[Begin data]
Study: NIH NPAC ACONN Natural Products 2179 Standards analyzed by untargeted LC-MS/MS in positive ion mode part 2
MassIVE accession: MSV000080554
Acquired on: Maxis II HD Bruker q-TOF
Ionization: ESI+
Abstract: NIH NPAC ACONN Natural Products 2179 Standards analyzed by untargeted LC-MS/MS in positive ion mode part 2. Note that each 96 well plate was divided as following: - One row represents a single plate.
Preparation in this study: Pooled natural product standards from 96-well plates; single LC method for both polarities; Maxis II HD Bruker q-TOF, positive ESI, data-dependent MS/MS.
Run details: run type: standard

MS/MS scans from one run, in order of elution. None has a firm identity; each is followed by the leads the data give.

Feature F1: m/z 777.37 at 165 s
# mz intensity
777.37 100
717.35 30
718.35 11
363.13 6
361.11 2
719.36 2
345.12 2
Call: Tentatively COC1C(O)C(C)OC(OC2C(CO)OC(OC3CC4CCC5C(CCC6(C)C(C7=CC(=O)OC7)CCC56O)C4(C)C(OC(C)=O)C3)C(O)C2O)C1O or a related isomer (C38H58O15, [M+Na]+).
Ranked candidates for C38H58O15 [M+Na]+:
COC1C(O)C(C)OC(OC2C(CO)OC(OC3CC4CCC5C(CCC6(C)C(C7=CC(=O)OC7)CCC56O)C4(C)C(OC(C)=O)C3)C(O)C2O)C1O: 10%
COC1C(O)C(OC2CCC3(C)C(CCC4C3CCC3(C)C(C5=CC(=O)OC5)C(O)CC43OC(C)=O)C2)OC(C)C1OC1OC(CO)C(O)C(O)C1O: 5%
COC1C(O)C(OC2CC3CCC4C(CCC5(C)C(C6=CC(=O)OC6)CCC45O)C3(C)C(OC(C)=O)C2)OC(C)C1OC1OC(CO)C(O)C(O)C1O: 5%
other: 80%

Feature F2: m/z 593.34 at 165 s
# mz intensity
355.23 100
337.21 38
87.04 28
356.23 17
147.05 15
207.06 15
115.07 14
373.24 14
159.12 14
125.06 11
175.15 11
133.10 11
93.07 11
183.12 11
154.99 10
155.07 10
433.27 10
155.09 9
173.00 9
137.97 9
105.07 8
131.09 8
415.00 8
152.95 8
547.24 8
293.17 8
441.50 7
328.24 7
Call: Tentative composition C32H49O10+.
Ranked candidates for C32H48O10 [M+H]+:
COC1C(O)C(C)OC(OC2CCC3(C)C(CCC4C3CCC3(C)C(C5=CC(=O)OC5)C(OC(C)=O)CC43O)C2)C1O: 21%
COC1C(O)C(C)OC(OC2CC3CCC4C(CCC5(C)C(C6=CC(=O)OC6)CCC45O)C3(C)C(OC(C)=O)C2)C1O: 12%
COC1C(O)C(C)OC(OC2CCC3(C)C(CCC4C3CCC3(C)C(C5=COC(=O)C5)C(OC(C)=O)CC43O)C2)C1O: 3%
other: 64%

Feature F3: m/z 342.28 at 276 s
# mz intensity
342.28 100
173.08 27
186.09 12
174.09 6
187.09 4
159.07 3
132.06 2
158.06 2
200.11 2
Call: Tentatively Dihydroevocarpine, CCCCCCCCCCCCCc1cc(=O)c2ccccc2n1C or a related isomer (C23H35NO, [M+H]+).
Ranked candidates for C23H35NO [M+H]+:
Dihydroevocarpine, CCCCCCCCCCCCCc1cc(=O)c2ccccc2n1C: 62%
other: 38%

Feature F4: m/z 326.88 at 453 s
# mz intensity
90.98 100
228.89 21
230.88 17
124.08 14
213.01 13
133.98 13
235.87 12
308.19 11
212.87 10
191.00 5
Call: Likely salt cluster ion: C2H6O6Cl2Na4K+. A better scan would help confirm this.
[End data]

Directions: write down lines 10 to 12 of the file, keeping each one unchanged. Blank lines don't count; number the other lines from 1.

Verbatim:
# mz intensity
777.37 100
717.35 30